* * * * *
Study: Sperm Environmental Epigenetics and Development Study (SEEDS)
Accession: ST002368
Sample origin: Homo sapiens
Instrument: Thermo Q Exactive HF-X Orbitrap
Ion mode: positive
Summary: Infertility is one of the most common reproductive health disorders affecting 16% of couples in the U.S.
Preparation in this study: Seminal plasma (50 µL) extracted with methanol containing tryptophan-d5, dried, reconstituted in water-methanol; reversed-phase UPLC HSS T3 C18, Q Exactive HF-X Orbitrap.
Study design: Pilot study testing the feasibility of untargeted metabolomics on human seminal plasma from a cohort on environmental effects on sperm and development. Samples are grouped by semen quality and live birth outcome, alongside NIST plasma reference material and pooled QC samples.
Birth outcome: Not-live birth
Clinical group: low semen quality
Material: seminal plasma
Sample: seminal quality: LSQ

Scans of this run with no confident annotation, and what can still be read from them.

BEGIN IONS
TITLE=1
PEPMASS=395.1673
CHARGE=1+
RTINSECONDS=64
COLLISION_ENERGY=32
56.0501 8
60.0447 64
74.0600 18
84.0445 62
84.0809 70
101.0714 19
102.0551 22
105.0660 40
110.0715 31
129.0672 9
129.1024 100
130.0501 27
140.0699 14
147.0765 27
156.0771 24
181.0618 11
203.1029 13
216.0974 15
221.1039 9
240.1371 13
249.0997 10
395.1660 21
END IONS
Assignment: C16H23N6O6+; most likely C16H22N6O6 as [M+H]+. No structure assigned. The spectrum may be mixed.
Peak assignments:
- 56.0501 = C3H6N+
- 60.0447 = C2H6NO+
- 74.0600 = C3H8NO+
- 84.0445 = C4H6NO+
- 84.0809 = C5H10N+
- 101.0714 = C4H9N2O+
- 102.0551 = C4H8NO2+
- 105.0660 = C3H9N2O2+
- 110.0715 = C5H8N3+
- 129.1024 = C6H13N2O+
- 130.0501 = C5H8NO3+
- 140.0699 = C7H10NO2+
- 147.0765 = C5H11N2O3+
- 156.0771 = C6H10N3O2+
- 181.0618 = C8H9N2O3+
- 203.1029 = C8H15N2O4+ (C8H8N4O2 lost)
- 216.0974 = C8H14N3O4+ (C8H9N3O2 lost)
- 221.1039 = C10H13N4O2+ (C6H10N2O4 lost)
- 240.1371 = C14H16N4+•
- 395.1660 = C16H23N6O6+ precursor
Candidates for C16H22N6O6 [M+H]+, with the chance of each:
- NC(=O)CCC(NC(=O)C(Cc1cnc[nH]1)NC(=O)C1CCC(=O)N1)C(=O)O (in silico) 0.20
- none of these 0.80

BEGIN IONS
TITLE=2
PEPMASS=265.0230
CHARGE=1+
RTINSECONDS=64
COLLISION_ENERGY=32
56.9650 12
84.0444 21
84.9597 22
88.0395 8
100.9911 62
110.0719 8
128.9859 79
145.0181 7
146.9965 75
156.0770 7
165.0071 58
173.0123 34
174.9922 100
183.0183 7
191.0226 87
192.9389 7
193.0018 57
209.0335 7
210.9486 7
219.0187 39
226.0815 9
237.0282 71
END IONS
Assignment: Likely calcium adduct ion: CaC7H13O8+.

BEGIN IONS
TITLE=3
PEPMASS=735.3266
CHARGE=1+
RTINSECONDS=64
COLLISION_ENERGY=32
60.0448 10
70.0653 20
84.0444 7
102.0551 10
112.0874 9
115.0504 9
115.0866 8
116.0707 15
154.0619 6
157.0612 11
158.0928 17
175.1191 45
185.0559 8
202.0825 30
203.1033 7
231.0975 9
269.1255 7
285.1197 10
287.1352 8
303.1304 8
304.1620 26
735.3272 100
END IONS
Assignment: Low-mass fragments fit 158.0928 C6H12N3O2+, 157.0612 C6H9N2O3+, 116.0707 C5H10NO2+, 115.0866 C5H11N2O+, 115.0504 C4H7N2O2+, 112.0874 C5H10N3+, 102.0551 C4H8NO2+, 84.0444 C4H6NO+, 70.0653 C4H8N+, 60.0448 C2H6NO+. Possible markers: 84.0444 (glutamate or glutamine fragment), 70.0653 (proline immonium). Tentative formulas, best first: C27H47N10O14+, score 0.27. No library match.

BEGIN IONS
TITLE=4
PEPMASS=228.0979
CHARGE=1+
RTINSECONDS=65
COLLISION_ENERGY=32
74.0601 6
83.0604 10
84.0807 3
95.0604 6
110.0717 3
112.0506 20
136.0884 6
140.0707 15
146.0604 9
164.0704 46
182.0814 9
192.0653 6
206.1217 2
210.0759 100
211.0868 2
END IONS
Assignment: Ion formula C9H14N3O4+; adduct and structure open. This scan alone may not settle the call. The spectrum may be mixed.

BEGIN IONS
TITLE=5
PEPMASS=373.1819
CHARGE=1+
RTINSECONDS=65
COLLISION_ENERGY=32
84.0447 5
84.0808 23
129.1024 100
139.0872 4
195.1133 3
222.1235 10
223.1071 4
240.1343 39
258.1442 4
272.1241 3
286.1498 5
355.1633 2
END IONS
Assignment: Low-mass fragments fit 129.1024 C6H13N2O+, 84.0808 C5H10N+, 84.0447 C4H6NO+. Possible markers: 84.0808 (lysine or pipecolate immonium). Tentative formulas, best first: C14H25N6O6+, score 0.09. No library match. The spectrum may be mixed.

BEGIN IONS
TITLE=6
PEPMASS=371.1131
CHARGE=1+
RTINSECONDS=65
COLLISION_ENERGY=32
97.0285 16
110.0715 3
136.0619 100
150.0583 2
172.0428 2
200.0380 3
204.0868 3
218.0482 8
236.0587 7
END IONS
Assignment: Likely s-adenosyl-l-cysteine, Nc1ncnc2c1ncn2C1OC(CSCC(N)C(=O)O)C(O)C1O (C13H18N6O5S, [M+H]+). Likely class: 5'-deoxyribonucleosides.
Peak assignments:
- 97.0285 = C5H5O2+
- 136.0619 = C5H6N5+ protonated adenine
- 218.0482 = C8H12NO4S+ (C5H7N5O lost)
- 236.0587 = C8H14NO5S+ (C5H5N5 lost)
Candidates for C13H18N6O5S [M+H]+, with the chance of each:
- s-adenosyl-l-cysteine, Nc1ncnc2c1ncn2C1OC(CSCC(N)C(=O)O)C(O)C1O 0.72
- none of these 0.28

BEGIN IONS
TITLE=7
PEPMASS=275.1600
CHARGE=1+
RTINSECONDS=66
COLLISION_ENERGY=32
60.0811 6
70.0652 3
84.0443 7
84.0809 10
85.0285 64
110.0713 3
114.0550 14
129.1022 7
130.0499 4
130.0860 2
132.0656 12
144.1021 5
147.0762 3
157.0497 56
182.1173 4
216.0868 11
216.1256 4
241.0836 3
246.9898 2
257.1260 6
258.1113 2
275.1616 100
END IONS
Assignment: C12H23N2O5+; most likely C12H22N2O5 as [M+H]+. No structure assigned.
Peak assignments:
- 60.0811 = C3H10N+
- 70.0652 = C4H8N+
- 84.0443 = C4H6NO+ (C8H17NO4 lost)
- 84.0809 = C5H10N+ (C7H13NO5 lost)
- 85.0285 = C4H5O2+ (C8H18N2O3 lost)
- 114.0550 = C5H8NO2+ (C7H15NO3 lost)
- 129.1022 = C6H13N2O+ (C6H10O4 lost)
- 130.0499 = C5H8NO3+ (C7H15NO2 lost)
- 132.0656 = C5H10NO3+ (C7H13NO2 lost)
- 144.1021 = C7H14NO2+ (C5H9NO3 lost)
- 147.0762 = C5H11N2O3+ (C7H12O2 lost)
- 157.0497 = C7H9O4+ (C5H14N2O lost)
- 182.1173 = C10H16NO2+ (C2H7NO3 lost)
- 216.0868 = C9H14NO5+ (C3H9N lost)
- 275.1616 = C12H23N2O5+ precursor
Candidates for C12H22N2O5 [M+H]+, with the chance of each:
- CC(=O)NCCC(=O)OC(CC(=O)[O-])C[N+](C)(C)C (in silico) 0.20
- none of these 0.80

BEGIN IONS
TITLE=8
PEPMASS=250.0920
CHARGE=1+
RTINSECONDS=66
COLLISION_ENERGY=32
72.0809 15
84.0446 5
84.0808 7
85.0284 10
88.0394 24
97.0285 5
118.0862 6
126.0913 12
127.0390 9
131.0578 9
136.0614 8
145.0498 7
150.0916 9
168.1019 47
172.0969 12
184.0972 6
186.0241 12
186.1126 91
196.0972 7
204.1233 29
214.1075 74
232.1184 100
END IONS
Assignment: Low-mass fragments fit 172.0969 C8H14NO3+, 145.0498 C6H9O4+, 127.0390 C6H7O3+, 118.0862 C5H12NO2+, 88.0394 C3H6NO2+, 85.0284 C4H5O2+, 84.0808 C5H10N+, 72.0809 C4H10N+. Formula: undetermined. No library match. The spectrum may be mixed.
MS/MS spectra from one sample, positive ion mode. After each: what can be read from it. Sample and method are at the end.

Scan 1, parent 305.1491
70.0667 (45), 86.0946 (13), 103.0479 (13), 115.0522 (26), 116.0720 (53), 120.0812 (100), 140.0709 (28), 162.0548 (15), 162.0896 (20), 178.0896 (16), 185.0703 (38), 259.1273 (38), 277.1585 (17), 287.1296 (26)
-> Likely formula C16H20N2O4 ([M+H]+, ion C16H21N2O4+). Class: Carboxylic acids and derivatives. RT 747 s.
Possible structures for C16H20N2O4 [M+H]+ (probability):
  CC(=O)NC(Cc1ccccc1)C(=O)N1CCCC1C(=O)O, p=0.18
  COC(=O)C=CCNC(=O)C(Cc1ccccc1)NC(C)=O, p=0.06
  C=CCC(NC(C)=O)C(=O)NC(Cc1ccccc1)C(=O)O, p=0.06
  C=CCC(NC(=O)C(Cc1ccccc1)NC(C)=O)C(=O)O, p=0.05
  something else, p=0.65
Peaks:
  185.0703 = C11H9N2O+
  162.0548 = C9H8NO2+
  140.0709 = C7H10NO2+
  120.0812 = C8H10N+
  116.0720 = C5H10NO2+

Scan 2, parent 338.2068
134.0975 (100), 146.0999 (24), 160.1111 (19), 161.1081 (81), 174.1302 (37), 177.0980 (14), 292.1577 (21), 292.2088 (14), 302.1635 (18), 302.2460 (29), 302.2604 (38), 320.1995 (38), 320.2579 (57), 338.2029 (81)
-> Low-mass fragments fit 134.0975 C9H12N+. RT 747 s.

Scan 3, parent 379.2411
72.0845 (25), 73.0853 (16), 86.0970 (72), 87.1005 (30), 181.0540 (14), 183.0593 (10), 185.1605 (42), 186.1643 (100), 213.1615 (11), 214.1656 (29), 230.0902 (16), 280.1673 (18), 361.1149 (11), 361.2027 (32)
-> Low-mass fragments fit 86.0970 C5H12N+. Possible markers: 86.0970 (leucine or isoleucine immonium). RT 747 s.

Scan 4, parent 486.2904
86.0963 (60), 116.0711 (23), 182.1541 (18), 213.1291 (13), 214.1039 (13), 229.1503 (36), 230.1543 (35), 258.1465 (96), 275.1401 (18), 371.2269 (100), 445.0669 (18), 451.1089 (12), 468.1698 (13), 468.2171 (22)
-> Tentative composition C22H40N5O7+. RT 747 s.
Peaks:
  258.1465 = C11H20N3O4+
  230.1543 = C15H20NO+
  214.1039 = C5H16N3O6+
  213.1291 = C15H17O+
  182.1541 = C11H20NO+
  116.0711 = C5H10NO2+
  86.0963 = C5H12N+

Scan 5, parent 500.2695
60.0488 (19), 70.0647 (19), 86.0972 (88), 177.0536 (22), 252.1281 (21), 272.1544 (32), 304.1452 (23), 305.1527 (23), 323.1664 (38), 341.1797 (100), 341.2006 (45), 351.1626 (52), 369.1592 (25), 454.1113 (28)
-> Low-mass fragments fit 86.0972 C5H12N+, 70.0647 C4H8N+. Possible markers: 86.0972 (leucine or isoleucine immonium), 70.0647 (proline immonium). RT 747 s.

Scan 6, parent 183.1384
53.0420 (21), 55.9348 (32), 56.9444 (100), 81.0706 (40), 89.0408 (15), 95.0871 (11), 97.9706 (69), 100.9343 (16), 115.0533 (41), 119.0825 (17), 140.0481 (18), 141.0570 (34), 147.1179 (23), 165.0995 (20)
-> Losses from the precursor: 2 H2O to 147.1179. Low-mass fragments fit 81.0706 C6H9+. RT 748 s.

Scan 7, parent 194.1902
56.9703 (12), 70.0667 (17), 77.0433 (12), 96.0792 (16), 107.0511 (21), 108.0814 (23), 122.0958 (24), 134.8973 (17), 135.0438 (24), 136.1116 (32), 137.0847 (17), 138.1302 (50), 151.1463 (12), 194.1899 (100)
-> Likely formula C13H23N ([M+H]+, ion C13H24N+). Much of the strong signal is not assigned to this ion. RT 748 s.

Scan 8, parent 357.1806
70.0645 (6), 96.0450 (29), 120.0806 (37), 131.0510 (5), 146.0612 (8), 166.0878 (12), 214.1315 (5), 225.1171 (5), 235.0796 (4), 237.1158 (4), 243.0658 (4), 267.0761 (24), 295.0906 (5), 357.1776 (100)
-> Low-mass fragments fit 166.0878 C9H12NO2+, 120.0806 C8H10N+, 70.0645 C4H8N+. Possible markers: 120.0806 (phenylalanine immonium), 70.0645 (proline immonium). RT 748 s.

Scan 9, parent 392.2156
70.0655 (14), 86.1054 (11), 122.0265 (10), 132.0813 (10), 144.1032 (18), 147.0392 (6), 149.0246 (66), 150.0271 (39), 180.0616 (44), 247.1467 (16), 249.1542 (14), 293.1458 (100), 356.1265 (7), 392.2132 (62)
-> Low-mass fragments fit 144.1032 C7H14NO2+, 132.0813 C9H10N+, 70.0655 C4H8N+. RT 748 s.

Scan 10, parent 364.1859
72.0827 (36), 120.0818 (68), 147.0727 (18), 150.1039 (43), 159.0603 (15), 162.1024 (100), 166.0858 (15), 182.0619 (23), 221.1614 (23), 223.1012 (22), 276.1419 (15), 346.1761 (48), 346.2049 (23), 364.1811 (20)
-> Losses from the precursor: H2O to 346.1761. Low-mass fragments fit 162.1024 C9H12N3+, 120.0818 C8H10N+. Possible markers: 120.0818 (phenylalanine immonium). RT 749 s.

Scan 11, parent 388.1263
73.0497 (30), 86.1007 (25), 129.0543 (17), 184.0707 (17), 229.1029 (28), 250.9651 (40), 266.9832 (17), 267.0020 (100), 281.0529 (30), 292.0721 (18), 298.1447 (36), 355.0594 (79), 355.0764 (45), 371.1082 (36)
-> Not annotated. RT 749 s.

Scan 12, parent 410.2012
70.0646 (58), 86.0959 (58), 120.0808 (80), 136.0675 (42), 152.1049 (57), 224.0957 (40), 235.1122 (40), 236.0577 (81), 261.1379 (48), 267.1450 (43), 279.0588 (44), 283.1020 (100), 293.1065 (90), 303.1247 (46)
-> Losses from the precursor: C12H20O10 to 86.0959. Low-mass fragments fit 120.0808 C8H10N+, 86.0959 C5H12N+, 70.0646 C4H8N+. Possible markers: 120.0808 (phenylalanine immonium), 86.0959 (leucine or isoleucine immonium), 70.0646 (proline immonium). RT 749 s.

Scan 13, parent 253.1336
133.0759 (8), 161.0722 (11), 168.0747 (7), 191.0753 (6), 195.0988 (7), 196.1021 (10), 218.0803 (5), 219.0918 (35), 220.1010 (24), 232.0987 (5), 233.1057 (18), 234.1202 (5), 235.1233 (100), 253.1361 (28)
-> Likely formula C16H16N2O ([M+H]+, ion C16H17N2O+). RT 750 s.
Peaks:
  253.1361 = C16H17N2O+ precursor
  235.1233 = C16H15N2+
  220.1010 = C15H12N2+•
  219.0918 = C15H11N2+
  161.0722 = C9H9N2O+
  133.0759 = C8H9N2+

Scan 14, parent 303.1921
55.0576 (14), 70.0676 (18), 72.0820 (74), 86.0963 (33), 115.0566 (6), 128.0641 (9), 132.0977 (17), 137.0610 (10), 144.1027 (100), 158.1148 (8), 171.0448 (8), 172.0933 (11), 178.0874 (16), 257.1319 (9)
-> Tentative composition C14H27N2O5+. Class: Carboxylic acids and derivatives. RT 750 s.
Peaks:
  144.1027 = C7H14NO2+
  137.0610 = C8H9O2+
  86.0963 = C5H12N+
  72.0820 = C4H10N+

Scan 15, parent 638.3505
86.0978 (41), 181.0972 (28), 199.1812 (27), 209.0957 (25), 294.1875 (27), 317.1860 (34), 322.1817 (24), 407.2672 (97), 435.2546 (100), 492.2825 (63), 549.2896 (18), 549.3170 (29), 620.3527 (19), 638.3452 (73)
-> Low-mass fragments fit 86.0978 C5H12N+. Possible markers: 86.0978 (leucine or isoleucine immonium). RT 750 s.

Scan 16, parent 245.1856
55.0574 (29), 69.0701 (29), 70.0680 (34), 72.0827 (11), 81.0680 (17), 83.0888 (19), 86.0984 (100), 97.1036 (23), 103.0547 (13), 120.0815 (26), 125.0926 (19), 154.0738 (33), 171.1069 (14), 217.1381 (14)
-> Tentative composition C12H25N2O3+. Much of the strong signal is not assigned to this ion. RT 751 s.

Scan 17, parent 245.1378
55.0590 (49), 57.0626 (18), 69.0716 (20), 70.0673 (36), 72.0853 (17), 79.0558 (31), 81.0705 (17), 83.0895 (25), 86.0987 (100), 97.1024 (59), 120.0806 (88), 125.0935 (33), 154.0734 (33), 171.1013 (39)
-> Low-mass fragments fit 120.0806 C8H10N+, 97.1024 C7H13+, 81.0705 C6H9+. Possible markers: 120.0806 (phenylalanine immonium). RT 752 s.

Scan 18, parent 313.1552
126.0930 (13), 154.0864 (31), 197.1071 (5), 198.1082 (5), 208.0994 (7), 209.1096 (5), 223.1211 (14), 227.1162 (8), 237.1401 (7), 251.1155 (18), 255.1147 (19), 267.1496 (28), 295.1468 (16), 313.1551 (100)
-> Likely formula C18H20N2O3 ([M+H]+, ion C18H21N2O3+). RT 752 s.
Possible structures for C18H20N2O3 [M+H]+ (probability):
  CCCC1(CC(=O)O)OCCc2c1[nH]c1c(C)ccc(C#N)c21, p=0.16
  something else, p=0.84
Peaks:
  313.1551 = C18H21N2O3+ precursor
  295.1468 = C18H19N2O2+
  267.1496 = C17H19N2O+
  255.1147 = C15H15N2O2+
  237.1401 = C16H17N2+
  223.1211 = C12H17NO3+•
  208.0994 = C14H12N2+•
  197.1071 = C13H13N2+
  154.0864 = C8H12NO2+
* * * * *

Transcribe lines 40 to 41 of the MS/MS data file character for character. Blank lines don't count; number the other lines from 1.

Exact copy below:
249.0997 10
395.1660 21